It was a campaign like no other,
it was a campaign like all others,
to win the marvel of my grandmother,
during an easy, sultry summer.
My mother stood, watching this five year old
run down the limestone-paved Ash Street
into his Nonny’s arms in front of her ranch-style house.
We walked past the red barrel of loamy black peat
and the curly haired dog, Tara, into the kitchen for lunch.
What I wanted when I requested my usual,
a peanut butter and yellow mustard sandwich,
I never got, though the sandwich was handed to me
with every courtesy. I gobbled it up
with any and all contrived gusto I could manage,
scrutinizing my grandmother’s every gesture.
I washed it down with white vinegar, my pretend liquor.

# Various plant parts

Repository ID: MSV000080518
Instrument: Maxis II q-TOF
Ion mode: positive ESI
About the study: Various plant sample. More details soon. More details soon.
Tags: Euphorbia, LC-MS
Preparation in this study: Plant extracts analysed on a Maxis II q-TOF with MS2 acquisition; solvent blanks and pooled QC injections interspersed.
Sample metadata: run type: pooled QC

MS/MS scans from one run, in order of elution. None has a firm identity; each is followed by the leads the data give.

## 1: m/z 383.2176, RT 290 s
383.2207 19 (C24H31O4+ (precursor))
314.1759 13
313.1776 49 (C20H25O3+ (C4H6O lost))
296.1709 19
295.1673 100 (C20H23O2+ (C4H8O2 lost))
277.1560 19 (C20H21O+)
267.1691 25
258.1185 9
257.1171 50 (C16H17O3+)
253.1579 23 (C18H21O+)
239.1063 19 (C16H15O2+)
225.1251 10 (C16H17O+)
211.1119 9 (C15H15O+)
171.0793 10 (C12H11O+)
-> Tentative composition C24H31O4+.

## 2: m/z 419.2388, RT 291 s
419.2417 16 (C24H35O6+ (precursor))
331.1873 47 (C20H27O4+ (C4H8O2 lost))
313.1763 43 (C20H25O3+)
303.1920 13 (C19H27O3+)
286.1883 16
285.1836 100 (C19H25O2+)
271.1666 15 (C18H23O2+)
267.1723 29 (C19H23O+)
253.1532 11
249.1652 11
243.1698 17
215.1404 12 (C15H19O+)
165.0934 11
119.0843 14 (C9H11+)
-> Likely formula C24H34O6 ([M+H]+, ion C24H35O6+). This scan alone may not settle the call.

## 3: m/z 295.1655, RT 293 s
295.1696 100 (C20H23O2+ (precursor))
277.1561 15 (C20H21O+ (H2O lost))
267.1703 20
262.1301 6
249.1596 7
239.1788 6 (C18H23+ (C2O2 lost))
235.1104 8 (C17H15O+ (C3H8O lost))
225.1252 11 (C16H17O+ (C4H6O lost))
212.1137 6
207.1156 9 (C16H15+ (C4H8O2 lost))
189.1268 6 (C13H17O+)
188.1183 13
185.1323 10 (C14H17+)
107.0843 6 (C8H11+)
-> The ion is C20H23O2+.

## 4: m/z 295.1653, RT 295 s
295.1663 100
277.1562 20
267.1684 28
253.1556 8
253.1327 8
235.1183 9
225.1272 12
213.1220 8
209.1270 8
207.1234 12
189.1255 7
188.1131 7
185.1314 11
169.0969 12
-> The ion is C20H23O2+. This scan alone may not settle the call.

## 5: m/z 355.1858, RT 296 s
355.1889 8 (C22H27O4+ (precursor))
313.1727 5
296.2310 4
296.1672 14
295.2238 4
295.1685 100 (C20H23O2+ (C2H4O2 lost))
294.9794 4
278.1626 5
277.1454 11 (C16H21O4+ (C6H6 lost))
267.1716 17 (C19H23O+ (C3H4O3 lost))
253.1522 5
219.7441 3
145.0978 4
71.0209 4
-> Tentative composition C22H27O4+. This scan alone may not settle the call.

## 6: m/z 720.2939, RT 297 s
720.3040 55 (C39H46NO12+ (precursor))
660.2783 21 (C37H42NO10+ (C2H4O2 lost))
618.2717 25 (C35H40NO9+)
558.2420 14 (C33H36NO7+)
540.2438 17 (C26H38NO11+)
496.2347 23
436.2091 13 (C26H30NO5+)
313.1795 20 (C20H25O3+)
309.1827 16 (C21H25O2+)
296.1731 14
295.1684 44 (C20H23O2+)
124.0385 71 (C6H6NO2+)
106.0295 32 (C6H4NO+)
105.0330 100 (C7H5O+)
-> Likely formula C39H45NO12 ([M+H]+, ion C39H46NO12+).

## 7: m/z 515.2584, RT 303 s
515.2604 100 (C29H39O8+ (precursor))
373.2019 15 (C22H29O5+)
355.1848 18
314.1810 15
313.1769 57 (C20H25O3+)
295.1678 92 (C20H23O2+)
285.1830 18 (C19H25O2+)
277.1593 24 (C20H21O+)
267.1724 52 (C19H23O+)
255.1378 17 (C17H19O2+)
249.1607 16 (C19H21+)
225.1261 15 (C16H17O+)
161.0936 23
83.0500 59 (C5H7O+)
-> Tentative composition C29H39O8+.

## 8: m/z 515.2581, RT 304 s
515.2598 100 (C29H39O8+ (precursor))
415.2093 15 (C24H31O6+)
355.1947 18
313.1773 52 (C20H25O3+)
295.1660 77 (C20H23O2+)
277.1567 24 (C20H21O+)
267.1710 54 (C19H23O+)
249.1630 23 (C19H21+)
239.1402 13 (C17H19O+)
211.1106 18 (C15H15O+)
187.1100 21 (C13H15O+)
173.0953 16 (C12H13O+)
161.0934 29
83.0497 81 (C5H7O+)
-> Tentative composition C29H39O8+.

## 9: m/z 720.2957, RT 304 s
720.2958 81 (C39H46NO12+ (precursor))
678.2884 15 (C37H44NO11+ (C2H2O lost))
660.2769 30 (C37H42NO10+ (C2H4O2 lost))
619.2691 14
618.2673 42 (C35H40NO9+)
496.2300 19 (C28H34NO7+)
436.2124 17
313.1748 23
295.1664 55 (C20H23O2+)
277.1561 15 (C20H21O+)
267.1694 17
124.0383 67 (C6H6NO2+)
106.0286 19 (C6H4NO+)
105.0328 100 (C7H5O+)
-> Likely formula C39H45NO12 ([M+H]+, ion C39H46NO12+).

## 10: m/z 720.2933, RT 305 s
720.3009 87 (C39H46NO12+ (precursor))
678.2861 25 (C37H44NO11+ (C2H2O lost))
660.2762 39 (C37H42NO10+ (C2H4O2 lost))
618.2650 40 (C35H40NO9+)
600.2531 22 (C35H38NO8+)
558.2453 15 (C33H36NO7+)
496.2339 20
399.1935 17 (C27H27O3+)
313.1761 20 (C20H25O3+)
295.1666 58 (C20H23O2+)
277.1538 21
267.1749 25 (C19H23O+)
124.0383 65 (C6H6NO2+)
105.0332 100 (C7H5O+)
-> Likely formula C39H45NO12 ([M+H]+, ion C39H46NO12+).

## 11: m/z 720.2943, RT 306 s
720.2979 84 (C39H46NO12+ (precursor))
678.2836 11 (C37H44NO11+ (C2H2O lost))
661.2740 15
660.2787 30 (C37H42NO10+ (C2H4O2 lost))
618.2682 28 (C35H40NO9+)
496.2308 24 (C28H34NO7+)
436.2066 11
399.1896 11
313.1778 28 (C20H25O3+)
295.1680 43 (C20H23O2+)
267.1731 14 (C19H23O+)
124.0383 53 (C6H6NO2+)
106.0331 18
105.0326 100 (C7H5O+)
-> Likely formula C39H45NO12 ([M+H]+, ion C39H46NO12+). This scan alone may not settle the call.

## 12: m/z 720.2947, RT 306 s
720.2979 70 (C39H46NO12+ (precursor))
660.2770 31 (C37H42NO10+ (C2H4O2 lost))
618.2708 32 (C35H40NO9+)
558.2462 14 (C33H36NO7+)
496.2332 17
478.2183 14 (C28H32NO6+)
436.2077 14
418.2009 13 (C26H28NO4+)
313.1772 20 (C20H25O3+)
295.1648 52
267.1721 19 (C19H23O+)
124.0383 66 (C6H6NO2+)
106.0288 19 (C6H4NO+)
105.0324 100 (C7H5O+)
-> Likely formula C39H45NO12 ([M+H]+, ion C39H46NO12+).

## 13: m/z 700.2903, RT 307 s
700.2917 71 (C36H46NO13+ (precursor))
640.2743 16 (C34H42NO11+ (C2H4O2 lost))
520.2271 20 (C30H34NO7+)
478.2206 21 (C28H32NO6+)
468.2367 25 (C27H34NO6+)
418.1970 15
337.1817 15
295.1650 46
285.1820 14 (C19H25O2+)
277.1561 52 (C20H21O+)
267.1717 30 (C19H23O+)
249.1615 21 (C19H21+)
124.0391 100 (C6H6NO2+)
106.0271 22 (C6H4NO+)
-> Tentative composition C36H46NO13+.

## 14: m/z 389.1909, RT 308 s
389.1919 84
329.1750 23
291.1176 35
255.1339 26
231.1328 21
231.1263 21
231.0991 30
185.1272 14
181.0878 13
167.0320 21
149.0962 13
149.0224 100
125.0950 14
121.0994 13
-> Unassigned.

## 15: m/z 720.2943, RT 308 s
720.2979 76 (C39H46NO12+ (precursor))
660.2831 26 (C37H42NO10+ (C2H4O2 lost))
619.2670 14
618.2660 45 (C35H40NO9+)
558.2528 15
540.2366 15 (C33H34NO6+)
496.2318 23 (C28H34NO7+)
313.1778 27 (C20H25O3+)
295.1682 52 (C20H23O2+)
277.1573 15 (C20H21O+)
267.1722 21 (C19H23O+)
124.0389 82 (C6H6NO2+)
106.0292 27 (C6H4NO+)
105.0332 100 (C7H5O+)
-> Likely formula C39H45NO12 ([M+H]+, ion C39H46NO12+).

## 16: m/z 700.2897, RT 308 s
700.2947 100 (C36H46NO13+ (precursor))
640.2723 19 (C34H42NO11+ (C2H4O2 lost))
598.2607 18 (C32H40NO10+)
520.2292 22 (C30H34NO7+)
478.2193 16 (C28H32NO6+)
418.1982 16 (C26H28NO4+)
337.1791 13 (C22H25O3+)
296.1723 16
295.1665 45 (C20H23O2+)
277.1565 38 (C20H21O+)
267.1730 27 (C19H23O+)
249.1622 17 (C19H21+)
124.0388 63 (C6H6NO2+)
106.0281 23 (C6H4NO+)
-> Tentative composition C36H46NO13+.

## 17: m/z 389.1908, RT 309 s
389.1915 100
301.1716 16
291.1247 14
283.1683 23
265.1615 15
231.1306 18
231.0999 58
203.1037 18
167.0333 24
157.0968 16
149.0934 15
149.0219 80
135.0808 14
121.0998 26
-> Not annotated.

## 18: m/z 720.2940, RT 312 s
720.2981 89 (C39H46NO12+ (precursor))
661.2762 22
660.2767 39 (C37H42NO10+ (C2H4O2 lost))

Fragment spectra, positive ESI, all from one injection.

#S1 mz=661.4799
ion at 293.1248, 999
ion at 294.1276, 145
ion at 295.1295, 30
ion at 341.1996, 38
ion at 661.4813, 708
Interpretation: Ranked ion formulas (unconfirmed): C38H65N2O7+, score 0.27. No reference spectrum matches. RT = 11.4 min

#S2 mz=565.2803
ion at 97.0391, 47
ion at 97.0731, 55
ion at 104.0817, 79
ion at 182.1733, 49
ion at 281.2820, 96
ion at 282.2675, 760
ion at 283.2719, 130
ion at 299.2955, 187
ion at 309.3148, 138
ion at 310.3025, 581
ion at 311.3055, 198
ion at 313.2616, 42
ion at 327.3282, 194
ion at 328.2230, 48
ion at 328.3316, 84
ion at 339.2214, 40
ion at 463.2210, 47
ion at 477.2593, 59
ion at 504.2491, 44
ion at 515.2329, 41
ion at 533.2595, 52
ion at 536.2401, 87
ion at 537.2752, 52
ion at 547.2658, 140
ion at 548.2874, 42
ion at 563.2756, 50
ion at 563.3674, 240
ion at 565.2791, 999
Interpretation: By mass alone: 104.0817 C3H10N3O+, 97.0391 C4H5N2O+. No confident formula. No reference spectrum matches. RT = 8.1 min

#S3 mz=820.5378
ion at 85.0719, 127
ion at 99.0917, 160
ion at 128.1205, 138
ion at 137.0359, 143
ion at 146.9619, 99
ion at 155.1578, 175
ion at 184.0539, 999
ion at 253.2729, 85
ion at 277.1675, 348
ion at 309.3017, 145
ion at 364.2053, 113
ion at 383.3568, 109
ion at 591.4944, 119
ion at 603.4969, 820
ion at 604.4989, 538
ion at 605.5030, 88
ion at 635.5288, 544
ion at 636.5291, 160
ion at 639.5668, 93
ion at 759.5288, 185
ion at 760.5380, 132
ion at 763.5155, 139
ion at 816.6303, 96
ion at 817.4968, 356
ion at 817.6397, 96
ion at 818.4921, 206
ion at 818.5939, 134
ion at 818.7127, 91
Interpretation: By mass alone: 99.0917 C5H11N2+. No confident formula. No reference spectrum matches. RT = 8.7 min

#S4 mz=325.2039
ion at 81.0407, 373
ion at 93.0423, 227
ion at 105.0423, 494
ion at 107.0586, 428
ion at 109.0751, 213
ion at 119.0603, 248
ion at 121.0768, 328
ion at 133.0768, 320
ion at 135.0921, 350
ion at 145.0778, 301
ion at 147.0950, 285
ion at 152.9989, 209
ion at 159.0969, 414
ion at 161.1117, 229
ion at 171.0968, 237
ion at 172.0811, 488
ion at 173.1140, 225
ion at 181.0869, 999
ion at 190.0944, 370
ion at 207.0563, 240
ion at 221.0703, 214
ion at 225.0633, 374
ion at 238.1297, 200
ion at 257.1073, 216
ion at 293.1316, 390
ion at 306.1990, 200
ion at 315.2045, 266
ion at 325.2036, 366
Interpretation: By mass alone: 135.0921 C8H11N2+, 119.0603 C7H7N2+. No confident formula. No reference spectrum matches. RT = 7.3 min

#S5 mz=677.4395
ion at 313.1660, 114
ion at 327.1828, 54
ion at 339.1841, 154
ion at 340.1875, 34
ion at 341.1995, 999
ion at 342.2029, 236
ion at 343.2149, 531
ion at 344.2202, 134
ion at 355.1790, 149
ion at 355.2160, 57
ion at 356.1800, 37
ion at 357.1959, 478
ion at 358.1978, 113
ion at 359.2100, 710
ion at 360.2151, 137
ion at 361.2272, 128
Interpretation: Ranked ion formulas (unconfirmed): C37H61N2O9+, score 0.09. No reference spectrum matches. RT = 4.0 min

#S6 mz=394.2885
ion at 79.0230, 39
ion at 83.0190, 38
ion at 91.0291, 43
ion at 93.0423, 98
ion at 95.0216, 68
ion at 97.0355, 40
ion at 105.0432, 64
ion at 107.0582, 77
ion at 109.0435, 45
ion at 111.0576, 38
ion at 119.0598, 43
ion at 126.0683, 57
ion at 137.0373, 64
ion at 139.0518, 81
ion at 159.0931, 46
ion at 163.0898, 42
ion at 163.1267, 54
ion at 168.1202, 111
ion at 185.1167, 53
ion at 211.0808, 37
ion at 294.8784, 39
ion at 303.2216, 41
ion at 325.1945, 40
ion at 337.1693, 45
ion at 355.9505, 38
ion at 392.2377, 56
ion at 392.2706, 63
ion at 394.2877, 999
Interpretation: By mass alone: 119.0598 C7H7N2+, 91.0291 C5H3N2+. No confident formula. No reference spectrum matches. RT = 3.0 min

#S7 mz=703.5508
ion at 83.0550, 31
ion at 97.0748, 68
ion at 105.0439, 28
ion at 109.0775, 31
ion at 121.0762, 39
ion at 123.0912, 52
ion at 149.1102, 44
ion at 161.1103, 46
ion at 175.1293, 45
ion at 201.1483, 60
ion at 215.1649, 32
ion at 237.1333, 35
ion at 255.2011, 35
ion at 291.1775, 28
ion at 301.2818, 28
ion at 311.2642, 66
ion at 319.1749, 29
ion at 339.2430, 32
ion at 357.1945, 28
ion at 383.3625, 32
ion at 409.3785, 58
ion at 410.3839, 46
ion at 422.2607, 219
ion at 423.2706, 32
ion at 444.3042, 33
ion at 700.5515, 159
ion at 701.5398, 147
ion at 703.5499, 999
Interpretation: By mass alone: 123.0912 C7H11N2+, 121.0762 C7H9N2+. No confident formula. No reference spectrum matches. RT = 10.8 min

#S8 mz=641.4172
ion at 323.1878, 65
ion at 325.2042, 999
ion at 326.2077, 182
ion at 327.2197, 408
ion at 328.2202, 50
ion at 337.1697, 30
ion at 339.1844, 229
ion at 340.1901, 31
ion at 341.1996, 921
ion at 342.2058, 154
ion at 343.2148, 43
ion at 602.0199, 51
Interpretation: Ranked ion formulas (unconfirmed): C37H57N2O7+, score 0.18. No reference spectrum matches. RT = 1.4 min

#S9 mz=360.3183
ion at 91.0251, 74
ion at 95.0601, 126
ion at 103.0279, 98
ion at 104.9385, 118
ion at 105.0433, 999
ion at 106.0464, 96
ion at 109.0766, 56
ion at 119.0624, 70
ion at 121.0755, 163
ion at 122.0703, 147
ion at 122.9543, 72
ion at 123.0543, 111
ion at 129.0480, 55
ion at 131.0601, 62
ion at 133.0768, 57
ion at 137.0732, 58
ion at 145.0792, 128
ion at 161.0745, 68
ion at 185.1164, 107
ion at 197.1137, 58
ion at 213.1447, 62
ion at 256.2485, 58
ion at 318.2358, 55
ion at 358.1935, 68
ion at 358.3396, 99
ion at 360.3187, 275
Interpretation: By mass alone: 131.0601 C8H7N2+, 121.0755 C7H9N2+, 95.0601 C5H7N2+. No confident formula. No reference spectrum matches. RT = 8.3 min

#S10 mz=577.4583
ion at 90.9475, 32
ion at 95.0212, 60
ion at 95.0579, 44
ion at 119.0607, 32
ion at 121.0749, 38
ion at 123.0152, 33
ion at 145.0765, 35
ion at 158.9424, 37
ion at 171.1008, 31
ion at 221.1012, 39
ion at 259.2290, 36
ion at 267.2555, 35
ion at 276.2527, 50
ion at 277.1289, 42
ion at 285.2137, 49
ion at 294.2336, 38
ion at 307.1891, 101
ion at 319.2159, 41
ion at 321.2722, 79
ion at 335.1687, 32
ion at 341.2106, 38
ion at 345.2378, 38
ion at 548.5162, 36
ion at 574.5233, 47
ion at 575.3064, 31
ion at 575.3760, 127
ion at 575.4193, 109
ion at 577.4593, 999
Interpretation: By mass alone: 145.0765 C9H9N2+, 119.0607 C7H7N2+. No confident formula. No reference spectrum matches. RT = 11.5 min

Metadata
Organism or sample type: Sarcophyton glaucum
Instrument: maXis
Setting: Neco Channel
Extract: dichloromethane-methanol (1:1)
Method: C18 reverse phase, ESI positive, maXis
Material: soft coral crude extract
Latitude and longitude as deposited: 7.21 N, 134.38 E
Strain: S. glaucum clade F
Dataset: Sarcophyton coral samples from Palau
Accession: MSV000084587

All you have to do is try my sandwich.
All that summer, I ran through the state forest
with the wandering pack of tan, stray boys,
barefoot, in cutoff jeans, until one day they disappeared
and it struck me that we never had names.
Later, I stood in the yard with Billy
and shot a tropical-hued banana spider,
the size of a hand, on a web the size of a man,
in its thorax, which exploded in a goo that left me satisfied.
I guess we all eventually archive our prose to the cloud,
our A Tale of Two Cities reboot, telling ourselves,
if you can’t beat ’em, join ’em, the overpowering
recruitment brand of the Marine Corps.